“Maidan”. The word and what it represents horrifies him. Alexander Lukashenko repeats it in his threatening speeches as an absolute foil. But maybe also as a fatality that he sees getting closer every day. “We won’t let them tear the country apart. As I said before, there will be no Maidan, although some really want it. People need to calm down ”, warned the Belarusian head of state on Tuesday (August 10th).
The autocrat, who has just arrogated to himself a sixth electoral victory winning over 80% of the vote, in defiance of all the rules of ethics and transparency, notes with dismay that his people have in many ways the same determination and the same rage as those Ukrainians who, in 2014, managed to overthrow the power in place by camping for months and months on Maidan Square in Kiev.
Twenty-four hours after a first wave of protests historic by their scale and their geographical diversity, the crowd rose again during the night of Monday to Tuesday to cry out its anger after a poll described as a masquerade. Shortly after 7 p.m., in Minsk as in the provincial towns, the demonstrators gathered in different neighborhoods shouting “Change”, “Clear” or “Long live Belarus”.
Mass arrests, rubber bullets
Throughout the night, the crowd kept growing. Choosing decentralized action, the protesters gathered in small groups attempted to disperse the riot police action. In the capital, as barricades were gradually erected, long lines of motorists stopped in the main arteries to block the police. Inventive, the street also managed to thwart the general cut of the Internet in force since Sunday evening, communicating via Telegram, accessible thanks to VPNs. And for those who do not have this technology, word of mouth takes over.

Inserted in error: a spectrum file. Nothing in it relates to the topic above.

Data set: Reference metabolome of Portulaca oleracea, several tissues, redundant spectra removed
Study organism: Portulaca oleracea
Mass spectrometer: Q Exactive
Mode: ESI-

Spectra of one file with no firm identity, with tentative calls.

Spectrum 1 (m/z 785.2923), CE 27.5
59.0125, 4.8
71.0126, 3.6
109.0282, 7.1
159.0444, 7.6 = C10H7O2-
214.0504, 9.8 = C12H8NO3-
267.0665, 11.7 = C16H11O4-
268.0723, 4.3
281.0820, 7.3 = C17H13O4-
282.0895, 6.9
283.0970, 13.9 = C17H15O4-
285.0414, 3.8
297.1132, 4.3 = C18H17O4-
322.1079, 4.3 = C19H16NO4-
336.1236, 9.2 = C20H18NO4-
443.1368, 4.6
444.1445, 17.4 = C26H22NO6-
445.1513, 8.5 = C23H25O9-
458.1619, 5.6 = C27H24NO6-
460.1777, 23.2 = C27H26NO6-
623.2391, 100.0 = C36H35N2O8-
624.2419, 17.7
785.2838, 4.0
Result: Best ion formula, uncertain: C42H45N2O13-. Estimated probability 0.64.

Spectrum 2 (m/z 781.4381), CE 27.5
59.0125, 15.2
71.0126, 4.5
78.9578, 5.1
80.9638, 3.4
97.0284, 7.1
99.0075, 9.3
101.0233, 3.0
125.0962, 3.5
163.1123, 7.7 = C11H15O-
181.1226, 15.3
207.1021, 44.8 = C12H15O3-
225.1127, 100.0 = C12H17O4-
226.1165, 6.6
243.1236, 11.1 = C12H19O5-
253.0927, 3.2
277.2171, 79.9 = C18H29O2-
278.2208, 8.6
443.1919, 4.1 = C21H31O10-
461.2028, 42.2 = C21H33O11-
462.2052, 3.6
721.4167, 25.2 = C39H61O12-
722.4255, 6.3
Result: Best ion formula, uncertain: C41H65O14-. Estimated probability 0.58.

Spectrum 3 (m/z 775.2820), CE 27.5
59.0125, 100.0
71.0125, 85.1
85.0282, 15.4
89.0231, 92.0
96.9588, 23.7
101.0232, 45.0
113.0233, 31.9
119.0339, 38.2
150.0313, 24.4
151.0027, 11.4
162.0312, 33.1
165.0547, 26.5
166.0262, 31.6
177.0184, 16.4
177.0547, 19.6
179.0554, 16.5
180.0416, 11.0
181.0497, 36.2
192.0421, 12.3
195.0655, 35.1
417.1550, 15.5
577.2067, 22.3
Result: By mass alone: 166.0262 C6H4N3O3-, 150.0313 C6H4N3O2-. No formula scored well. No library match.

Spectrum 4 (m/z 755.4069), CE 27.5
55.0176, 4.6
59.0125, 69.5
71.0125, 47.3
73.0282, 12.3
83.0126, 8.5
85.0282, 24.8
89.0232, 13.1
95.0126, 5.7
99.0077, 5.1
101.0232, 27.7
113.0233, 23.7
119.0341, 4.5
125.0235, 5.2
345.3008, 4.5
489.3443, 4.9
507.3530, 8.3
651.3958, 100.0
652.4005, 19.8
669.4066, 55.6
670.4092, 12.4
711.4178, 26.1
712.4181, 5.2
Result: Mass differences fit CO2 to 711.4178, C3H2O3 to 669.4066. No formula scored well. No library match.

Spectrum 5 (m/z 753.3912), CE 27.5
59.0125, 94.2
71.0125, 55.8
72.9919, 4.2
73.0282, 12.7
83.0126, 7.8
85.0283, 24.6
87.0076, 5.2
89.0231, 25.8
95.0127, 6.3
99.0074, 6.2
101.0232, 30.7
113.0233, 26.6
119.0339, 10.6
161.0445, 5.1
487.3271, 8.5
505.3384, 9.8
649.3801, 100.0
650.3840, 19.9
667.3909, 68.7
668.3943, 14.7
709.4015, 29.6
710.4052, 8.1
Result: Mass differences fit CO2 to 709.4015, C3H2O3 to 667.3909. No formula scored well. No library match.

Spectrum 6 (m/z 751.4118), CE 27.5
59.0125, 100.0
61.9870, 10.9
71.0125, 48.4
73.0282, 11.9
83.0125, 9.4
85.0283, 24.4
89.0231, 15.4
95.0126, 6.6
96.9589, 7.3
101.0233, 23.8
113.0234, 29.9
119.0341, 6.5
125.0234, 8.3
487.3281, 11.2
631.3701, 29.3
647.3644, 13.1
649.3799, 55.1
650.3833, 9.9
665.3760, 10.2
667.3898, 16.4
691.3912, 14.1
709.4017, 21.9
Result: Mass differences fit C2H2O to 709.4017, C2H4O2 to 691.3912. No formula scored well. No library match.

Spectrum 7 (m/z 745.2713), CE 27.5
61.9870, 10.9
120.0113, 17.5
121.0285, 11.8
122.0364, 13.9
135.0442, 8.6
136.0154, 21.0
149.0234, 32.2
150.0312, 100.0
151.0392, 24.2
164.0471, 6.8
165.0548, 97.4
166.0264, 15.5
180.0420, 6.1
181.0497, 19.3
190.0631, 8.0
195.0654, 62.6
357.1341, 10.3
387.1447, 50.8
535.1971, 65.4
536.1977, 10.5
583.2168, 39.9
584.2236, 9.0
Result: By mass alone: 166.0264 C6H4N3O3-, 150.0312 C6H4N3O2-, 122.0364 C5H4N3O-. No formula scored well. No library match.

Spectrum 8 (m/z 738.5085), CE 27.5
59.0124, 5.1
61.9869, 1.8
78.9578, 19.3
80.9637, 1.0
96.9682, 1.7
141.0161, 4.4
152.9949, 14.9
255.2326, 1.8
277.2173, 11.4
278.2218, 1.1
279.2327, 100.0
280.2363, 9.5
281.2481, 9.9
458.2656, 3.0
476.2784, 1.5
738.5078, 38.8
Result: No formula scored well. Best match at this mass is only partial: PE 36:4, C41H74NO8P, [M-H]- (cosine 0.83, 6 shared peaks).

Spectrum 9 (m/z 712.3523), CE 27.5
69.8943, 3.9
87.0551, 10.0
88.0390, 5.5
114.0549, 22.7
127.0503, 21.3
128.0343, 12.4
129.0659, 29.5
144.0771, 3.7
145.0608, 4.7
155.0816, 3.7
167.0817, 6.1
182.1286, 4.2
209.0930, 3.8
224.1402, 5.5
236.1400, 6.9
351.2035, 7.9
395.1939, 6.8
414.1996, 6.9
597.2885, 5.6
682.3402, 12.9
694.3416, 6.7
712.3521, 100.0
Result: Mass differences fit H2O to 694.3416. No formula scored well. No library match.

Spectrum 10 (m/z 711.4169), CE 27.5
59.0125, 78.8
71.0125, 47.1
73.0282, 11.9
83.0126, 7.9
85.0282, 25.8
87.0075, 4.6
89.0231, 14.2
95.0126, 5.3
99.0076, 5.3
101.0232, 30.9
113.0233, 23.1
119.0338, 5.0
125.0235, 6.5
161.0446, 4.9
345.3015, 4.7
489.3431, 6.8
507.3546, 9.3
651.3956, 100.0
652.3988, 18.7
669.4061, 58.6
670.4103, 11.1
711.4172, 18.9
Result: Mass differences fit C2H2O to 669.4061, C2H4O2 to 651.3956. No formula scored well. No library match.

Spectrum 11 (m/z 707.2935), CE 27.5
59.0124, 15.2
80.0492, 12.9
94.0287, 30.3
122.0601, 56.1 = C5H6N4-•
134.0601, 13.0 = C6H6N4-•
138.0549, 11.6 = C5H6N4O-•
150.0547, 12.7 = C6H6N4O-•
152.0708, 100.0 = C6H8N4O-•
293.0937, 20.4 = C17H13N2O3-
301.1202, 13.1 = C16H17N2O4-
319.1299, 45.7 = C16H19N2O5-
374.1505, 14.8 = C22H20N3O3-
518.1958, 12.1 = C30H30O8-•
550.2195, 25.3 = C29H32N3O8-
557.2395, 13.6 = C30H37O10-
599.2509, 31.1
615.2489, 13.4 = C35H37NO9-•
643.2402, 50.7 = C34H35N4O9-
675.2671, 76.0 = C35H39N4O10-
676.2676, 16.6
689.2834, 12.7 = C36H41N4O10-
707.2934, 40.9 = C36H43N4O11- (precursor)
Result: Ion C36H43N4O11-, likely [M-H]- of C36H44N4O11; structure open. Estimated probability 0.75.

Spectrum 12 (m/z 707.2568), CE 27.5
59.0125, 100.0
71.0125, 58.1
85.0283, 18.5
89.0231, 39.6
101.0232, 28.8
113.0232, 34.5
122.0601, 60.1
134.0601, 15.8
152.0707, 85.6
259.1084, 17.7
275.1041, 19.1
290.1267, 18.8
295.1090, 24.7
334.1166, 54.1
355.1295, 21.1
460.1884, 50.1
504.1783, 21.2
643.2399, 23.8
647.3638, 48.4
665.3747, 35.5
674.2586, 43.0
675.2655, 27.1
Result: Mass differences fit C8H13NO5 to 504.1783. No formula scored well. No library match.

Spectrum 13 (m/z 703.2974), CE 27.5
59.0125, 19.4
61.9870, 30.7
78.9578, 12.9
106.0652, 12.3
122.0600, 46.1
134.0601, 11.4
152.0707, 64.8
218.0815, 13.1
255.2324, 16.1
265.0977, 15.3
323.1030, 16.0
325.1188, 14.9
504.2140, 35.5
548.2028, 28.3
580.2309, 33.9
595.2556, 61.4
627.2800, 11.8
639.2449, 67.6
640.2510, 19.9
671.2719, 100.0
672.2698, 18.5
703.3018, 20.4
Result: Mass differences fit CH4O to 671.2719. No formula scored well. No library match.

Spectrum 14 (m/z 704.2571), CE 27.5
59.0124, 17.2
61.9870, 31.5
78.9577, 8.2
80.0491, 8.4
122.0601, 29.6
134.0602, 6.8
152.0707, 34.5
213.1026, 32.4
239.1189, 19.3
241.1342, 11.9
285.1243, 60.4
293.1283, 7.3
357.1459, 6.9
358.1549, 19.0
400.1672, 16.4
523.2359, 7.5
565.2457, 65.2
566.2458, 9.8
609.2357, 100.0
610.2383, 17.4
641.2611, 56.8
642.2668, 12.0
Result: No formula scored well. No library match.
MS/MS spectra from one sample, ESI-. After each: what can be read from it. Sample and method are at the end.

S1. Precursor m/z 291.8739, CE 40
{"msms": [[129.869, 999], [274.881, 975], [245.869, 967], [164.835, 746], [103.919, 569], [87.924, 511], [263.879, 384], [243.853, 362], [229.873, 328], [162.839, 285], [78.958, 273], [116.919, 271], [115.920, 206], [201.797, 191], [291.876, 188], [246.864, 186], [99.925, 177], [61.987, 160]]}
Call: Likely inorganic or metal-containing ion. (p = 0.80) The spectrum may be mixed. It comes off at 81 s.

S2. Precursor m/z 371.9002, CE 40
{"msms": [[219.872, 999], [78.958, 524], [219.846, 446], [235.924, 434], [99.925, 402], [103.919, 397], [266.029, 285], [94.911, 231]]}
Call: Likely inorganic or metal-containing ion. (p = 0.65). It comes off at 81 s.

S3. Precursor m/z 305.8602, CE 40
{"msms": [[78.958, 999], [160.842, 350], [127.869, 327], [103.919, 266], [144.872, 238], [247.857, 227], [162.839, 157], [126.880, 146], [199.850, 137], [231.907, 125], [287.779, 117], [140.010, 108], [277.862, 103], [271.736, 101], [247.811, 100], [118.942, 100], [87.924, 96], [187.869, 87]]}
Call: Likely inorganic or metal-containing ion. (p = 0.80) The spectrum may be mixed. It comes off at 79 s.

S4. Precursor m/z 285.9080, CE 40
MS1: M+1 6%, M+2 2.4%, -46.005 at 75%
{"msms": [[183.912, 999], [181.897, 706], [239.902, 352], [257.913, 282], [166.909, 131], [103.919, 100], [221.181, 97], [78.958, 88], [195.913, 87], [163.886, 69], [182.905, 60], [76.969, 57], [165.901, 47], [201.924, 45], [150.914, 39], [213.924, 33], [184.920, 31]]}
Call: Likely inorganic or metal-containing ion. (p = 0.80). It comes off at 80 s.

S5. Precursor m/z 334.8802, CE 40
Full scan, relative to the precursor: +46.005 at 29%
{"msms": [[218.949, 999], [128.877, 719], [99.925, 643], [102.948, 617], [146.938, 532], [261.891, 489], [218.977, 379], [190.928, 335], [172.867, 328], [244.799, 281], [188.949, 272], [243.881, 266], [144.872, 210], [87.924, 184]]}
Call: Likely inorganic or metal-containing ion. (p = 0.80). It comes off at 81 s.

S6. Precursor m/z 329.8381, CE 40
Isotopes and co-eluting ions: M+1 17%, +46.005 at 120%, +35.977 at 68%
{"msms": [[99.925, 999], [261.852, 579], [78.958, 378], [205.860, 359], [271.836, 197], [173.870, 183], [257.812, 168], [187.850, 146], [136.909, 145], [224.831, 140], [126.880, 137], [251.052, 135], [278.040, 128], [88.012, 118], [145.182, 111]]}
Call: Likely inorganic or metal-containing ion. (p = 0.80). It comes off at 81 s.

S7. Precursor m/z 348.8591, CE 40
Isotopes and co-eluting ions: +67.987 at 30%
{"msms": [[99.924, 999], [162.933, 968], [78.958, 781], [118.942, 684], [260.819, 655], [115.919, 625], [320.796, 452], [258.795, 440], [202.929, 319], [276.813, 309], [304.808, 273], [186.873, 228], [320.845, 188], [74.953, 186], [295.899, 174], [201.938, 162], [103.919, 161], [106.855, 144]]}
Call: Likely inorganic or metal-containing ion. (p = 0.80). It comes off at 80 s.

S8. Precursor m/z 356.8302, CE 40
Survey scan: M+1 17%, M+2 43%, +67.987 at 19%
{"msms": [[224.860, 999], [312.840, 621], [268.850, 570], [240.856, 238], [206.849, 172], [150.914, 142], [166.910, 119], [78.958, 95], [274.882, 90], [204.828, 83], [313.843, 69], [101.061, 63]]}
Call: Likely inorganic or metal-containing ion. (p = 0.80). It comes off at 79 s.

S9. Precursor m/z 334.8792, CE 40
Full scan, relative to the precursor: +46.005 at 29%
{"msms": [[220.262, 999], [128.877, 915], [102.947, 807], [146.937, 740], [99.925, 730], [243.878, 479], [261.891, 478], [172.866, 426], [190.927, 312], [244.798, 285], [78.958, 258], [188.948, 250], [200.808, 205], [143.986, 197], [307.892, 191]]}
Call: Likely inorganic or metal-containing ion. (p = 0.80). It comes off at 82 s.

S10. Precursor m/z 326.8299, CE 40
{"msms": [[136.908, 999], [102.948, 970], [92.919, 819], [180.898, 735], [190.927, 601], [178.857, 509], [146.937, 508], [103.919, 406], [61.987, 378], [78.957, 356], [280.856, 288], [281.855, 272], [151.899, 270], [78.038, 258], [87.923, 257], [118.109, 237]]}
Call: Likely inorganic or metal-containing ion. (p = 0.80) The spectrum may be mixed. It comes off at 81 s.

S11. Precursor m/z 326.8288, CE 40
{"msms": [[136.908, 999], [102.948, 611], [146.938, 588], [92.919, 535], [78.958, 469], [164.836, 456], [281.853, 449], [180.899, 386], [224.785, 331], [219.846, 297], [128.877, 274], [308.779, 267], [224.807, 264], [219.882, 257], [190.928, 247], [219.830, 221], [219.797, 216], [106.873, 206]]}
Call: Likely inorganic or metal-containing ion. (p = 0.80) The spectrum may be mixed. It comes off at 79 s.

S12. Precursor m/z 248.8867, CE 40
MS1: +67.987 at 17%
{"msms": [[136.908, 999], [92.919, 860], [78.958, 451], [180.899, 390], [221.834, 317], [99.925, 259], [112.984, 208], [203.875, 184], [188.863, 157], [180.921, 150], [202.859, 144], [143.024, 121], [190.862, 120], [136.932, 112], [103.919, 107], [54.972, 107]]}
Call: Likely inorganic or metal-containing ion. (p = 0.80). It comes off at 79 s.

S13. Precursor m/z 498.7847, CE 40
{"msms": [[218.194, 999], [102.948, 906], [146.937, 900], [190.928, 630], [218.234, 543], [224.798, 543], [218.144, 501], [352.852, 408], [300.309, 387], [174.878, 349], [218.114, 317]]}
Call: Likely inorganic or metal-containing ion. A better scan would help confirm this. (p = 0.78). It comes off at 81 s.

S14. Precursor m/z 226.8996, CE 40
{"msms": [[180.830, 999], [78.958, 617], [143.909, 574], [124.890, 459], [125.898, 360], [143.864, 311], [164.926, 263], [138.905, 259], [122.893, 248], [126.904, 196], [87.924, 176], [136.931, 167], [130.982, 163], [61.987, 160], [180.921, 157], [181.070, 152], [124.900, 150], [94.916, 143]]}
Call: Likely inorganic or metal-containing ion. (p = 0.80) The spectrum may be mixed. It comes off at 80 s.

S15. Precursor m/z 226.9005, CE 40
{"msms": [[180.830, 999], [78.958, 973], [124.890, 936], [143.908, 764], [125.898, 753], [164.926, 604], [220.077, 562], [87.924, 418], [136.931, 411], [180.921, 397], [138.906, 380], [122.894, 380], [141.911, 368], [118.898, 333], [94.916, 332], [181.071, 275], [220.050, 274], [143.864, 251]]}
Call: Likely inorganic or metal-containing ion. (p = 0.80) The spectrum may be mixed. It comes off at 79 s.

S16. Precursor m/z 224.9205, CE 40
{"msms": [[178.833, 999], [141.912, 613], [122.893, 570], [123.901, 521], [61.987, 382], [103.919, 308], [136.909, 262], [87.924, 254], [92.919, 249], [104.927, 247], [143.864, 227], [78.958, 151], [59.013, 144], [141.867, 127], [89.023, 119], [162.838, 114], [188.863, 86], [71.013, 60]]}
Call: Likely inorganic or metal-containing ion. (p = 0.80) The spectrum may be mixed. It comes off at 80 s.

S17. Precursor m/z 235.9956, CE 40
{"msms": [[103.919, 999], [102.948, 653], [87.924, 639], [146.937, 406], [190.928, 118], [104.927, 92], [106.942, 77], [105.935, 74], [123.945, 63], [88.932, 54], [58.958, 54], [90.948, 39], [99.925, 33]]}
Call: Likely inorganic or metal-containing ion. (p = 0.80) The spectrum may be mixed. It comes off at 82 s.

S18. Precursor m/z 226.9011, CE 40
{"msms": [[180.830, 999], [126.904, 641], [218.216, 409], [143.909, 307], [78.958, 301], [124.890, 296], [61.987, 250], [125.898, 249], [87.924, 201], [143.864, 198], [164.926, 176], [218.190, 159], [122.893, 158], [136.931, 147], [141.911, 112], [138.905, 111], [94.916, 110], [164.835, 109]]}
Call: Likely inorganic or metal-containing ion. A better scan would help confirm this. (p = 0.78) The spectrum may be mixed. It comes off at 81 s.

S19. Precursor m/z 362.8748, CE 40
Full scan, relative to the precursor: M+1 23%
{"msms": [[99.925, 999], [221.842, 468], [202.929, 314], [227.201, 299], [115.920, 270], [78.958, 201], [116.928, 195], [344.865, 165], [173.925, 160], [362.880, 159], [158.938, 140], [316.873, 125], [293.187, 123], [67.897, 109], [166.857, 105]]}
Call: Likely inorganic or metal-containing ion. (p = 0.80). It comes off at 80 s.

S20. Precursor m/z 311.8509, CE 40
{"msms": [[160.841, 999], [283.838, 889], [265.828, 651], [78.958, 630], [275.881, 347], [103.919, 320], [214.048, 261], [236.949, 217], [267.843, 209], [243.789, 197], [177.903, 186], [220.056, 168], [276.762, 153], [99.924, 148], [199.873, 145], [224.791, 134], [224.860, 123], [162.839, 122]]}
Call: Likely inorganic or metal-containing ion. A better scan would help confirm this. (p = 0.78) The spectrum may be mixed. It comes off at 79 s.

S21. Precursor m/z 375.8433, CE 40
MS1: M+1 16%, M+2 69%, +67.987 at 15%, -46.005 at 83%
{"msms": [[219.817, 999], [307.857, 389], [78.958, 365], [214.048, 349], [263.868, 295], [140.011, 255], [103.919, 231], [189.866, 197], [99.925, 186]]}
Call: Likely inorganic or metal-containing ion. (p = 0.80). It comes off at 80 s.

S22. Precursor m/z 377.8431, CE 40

“Lukashenko made a mistake, thinks Alesia Rudnik, policy analyst at the Center for New Ideas in Stockholm. Cutting the Internet only increases mobilization. When people don’t have access to YouTube or Facebook they want to see for themselves. “
The fact remains that the authorities have shown once again that they have little taboo on the use of force. In the capital, the army has been deployed. Beyond the mass arrests, riot police were shooting at the crowd with rubber bullets. In Brest, a town not far from the Polish border, demonstrators reported injuries caused by stun grenades. In Vitebsk, in the north-east of the country, journalists from Radio Svoboda report that around 20 people were thrown onto the asphalt, knelt down, beaten up and then put into the police van. One of the journalists had her camera ripped off.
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